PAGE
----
Healthcare software vendors MDanywhere Technologies, Baltimore, and MobiHealth, Arlington, Va., have completed the merger they first announced in September.
The company will continue as MDanywhere Technologies, with that company's management remaining in control of the combined firm. MobiHealth will act as a division of MDanywhere Technologies.
MDanywhere, founded in 1999 as a development of the Johns Hopkins Emerging Technologies Incubator, sells electronic medical records systems for hospitals and physician offices, as well as practice-management systems. MobiHealth specializes in wireless clinical applications such as electronic prescription writing and charge-capture tools for the physician office practice.
MDanywhere had mobile applications before the merger, according to MDanywhere Chief Executive Officer Gary O'Gwen, who retains that position with the combined companies. But MDanywhere's mobile products were designed to work with its own EMR and practice-management systems, he said. "MobiHealth is perfect to deploy as a stand-alone mobile tool. It just expanded our market to physicians who use everybody else's (backshop) stuff."
Despite what he described as "a record year so far," O'Gwen, unlike many leaders of healthcare information technology companies, says he doesn't see a dam breaking anytime soon in healthcare IT.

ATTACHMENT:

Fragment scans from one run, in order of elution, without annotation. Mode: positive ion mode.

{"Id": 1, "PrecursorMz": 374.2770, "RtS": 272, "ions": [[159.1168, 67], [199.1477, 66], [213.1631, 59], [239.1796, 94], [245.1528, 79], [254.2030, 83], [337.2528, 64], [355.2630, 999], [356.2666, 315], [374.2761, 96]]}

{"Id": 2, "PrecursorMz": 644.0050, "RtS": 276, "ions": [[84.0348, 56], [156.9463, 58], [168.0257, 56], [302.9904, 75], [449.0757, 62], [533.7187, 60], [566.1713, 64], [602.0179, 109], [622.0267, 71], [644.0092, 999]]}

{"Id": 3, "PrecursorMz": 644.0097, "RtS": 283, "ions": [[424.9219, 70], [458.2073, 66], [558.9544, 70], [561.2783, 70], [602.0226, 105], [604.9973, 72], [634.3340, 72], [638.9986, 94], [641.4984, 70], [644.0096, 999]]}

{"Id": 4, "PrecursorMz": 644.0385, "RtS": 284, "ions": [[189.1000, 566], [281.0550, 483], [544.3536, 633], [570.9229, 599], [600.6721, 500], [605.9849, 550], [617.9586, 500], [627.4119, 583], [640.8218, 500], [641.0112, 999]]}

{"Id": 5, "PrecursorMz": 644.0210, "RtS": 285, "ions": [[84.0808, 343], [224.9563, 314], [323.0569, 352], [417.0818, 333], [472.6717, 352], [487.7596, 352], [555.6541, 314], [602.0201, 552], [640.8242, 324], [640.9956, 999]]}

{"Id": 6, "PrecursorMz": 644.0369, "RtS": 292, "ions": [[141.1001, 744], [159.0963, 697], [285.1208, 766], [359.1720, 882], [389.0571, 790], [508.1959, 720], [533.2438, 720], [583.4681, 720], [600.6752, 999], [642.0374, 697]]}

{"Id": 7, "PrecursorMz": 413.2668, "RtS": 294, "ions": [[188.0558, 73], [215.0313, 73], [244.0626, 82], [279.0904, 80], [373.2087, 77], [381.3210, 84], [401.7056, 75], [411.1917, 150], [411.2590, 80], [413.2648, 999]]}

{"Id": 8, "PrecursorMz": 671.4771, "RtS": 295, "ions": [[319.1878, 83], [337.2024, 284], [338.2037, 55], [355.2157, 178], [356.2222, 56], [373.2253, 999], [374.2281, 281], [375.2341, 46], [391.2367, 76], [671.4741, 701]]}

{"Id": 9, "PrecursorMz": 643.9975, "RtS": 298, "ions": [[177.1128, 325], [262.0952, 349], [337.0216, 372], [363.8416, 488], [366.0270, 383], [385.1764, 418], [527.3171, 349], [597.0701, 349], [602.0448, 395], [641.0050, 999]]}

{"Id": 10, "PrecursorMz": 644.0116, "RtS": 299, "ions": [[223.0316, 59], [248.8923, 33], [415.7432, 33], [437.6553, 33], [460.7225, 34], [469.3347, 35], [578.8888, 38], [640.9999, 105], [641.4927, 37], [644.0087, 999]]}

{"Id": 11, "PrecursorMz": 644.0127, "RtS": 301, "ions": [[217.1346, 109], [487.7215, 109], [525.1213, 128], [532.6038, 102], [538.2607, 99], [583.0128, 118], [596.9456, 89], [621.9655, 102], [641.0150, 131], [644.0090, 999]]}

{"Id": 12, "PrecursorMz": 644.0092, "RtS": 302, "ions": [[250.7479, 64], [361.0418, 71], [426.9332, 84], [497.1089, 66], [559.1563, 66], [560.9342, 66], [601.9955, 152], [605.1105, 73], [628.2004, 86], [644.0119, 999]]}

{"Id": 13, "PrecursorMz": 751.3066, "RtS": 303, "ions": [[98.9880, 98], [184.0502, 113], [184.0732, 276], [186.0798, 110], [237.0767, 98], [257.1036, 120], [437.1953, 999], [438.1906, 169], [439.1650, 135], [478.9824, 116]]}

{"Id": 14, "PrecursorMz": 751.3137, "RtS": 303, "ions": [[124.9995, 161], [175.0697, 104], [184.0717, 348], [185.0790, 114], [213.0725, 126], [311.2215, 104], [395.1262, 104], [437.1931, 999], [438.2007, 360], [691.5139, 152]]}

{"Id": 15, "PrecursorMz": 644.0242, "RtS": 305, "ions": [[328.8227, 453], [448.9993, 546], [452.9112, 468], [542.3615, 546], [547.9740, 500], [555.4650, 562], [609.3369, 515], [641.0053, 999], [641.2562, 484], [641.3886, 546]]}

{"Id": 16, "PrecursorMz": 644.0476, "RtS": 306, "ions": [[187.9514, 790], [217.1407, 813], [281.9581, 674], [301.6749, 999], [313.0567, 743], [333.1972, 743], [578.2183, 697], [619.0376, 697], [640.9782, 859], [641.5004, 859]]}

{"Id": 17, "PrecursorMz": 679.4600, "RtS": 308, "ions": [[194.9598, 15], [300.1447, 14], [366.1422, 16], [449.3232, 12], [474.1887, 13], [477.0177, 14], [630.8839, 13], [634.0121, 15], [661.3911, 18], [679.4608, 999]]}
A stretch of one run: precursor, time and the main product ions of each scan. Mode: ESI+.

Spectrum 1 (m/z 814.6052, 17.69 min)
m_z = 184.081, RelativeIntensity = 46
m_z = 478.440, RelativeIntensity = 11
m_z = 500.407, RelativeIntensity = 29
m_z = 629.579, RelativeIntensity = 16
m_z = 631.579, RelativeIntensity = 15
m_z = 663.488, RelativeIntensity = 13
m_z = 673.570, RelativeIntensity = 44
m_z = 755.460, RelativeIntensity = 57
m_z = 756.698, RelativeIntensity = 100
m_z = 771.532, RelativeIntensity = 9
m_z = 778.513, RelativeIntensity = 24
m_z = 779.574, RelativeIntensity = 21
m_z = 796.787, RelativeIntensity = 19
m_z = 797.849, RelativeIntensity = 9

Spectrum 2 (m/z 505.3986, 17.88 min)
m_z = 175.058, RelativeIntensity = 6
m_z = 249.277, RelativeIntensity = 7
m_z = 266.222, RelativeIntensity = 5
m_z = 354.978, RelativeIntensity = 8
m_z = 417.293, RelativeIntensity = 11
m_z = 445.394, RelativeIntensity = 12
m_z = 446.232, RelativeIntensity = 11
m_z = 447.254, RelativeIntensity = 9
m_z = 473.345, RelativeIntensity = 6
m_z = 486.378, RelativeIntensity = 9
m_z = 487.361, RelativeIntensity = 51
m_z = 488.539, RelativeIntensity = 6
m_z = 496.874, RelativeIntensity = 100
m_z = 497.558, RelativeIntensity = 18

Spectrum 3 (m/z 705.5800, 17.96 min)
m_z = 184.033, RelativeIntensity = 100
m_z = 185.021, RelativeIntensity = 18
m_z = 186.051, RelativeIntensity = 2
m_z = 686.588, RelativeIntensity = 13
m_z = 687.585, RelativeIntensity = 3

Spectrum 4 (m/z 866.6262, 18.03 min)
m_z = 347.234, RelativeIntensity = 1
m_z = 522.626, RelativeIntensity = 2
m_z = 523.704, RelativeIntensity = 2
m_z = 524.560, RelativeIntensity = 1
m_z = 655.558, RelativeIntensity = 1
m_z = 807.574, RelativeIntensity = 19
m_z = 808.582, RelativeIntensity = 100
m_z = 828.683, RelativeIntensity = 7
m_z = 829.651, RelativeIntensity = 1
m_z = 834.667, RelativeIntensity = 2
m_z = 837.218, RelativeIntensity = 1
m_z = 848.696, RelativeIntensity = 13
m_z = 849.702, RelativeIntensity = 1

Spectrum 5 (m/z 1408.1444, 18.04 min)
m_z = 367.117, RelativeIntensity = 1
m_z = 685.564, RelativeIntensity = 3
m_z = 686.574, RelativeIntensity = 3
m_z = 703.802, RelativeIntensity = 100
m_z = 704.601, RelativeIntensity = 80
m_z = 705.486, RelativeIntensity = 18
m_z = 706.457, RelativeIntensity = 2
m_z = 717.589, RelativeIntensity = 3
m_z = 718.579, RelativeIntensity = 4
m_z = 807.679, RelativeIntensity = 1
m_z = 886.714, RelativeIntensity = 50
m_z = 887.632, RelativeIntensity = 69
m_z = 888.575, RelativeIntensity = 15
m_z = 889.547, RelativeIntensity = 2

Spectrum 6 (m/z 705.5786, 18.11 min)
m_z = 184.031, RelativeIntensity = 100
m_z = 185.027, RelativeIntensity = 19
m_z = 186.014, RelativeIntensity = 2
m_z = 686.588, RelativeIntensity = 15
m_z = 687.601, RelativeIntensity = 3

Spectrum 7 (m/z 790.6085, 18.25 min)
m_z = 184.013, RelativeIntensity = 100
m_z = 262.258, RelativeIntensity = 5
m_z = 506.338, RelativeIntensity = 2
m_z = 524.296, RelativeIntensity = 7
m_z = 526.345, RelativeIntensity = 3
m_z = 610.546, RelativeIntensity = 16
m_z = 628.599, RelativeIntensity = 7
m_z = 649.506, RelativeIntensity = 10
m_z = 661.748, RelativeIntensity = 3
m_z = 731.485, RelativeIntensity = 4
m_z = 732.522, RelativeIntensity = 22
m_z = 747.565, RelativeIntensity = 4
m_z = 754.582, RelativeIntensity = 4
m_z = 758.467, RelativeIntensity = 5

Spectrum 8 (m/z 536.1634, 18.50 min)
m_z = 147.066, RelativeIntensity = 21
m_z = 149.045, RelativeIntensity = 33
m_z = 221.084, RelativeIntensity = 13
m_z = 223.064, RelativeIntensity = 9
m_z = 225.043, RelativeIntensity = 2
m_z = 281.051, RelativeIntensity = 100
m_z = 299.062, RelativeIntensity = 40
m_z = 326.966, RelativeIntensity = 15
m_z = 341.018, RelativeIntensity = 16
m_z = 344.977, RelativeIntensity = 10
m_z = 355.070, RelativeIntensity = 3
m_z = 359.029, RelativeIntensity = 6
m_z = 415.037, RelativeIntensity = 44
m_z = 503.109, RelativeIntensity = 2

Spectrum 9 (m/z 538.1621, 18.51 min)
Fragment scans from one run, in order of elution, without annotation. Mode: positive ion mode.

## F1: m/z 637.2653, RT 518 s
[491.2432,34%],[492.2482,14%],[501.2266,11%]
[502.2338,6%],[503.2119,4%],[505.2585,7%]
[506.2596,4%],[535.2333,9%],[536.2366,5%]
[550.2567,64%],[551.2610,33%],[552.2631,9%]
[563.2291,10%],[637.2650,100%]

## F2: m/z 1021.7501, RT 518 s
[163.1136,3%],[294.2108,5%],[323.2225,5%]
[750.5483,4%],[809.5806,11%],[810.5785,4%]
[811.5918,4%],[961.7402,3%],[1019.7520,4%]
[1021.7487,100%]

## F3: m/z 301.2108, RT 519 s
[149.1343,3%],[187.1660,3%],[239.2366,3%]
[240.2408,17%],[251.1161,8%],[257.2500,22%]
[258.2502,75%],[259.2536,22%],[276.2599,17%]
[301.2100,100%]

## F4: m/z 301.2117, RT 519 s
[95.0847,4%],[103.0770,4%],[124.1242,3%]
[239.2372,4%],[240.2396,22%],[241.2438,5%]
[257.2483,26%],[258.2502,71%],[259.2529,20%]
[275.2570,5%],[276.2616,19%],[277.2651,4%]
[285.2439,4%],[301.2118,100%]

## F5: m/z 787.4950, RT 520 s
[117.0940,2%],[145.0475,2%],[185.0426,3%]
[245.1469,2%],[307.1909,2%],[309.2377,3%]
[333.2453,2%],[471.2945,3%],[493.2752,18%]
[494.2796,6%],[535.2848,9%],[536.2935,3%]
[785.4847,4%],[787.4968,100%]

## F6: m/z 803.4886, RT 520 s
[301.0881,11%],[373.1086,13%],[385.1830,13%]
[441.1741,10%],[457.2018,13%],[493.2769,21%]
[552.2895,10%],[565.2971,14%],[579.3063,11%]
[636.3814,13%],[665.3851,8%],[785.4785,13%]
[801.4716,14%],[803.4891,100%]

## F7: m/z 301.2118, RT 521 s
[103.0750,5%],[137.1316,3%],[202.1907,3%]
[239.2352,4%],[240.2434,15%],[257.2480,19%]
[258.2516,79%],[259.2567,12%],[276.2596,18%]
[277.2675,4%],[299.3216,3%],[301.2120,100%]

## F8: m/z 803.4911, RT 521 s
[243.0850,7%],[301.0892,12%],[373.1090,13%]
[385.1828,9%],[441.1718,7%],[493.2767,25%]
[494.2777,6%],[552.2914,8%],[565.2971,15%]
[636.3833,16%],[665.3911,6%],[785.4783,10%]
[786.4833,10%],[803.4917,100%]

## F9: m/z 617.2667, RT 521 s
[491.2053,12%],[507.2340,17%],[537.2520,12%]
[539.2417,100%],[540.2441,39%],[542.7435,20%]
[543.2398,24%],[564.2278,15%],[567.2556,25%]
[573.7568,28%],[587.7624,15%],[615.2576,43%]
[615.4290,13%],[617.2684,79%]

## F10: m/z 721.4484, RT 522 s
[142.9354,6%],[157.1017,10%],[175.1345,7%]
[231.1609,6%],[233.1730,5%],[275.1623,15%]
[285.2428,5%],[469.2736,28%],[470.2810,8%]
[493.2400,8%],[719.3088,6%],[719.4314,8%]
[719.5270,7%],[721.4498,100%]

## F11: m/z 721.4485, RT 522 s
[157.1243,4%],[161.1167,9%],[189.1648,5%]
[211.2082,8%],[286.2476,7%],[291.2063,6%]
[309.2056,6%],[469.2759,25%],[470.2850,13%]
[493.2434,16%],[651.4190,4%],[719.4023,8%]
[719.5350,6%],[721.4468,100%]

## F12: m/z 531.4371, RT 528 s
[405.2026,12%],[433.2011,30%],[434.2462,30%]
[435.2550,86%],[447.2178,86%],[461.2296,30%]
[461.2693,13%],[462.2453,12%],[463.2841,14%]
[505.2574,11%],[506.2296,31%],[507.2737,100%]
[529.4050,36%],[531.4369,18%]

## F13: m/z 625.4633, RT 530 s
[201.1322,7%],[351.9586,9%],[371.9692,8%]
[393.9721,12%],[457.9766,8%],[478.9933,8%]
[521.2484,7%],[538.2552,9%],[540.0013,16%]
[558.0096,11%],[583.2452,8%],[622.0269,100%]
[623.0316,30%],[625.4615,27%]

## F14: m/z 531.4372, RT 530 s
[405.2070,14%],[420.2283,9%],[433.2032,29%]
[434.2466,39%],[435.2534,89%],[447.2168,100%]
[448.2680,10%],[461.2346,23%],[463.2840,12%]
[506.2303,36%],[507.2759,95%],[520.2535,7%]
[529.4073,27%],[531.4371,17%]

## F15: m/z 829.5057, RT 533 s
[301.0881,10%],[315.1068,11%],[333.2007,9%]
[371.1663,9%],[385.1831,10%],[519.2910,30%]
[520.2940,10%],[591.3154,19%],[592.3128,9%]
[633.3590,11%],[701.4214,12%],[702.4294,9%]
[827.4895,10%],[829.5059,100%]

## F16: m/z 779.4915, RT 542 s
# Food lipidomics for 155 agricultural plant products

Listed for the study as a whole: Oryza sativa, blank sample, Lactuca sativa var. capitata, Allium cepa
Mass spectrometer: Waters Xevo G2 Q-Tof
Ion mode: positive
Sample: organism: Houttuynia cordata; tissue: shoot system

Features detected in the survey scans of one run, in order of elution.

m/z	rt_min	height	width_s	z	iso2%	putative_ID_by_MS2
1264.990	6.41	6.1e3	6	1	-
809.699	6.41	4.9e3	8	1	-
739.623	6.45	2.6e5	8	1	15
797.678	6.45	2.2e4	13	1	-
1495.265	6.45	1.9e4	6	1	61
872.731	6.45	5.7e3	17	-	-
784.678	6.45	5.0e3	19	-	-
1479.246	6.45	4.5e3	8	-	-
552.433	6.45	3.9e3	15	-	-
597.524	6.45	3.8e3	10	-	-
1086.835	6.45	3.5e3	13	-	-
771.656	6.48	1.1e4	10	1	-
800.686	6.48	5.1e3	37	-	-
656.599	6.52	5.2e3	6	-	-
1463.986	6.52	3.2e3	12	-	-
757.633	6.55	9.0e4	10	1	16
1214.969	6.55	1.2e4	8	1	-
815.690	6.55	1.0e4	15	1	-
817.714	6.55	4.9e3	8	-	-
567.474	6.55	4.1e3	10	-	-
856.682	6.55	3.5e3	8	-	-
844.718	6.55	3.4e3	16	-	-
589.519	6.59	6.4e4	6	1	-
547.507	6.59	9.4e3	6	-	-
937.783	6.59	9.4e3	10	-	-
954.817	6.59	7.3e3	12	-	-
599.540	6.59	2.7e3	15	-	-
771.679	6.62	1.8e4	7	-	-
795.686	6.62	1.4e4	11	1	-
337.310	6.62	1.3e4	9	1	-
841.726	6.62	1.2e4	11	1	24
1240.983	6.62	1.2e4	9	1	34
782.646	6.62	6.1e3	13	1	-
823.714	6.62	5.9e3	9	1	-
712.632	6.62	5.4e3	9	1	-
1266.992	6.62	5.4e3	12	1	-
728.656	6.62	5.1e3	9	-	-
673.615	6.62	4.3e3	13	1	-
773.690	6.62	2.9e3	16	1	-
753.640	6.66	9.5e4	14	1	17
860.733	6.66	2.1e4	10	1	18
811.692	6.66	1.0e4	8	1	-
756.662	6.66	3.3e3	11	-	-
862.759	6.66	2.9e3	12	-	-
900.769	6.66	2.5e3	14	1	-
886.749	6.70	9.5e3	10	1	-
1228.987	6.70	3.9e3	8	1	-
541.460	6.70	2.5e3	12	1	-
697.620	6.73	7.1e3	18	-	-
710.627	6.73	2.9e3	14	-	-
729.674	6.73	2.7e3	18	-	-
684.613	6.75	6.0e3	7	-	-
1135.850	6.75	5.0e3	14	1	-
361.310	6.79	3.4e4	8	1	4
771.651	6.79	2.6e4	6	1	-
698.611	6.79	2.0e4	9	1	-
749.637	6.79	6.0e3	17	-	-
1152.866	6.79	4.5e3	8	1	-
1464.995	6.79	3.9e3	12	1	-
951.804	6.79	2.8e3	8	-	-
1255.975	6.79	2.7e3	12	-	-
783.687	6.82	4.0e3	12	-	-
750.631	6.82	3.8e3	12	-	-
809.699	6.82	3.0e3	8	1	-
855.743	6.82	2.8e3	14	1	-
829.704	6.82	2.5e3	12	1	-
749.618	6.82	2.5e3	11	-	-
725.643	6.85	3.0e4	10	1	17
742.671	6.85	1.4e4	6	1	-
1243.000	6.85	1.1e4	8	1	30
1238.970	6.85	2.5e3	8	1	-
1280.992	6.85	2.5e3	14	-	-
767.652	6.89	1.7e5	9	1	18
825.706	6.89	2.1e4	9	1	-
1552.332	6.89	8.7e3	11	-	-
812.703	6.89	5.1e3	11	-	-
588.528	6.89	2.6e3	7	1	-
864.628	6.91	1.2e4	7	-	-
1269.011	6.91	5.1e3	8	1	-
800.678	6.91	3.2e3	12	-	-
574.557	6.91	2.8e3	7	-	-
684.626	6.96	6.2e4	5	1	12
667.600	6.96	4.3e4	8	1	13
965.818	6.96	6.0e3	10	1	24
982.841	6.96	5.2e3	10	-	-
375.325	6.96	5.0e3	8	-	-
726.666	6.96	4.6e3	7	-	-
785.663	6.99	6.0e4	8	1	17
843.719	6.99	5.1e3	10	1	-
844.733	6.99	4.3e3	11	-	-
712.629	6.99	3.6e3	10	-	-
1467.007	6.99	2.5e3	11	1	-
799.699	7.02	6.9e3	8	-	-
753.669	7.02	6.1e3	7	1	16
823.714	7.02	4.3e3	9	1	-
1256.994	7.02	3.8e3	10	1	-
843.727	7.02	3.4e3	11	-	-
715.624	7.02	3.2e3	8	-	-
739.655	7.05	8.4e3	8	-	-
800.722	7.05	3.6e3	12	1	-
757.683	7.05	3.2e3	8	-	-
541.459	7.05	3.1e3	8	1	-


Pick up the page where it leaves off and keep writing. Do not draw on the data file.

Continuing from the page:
"There are plenty of EMRs and imaging systems to get data when you want it," he said. "The culture isn't there yet. Prescription-writing is starting to get some traction in the marketplace because of the government mandate. The Medicare reform act requires it eventually, (so) it's getting some attention. Everybody talks about it."
But in healthcare, "change involves culture," O'Gwen said. "Although there are pockets of extremely innovative technology in the world, there are also pockets of 20 years of legacy systems doing the same thing."
O'Gwen said he sees government having a role in pushing IT adoption by using both carrots of incentives and sticks of regulation "like HIPAA; no one would have done it if the government hadn't made it happen.
"The same with e-prescription. It makes good sense, but without the carrot, the physician in his small practice isn't going to go out and spend the money."
O'Gwen sees Medicare eventually paying a higher reimbursement to physicians who use EMRs and e-prescribing.
Change is inexorable, however.
"We just did a mobile fair at Johns Hopkins," O'Gwen said. "It was directed at students. They're all wired. Technology is part of their growing up. They're ready for it. It makes sense to them, From a business sense, you don't have to do a sales job. It fits into their culture. So it's going to happen. It just doesn't happen fast enough."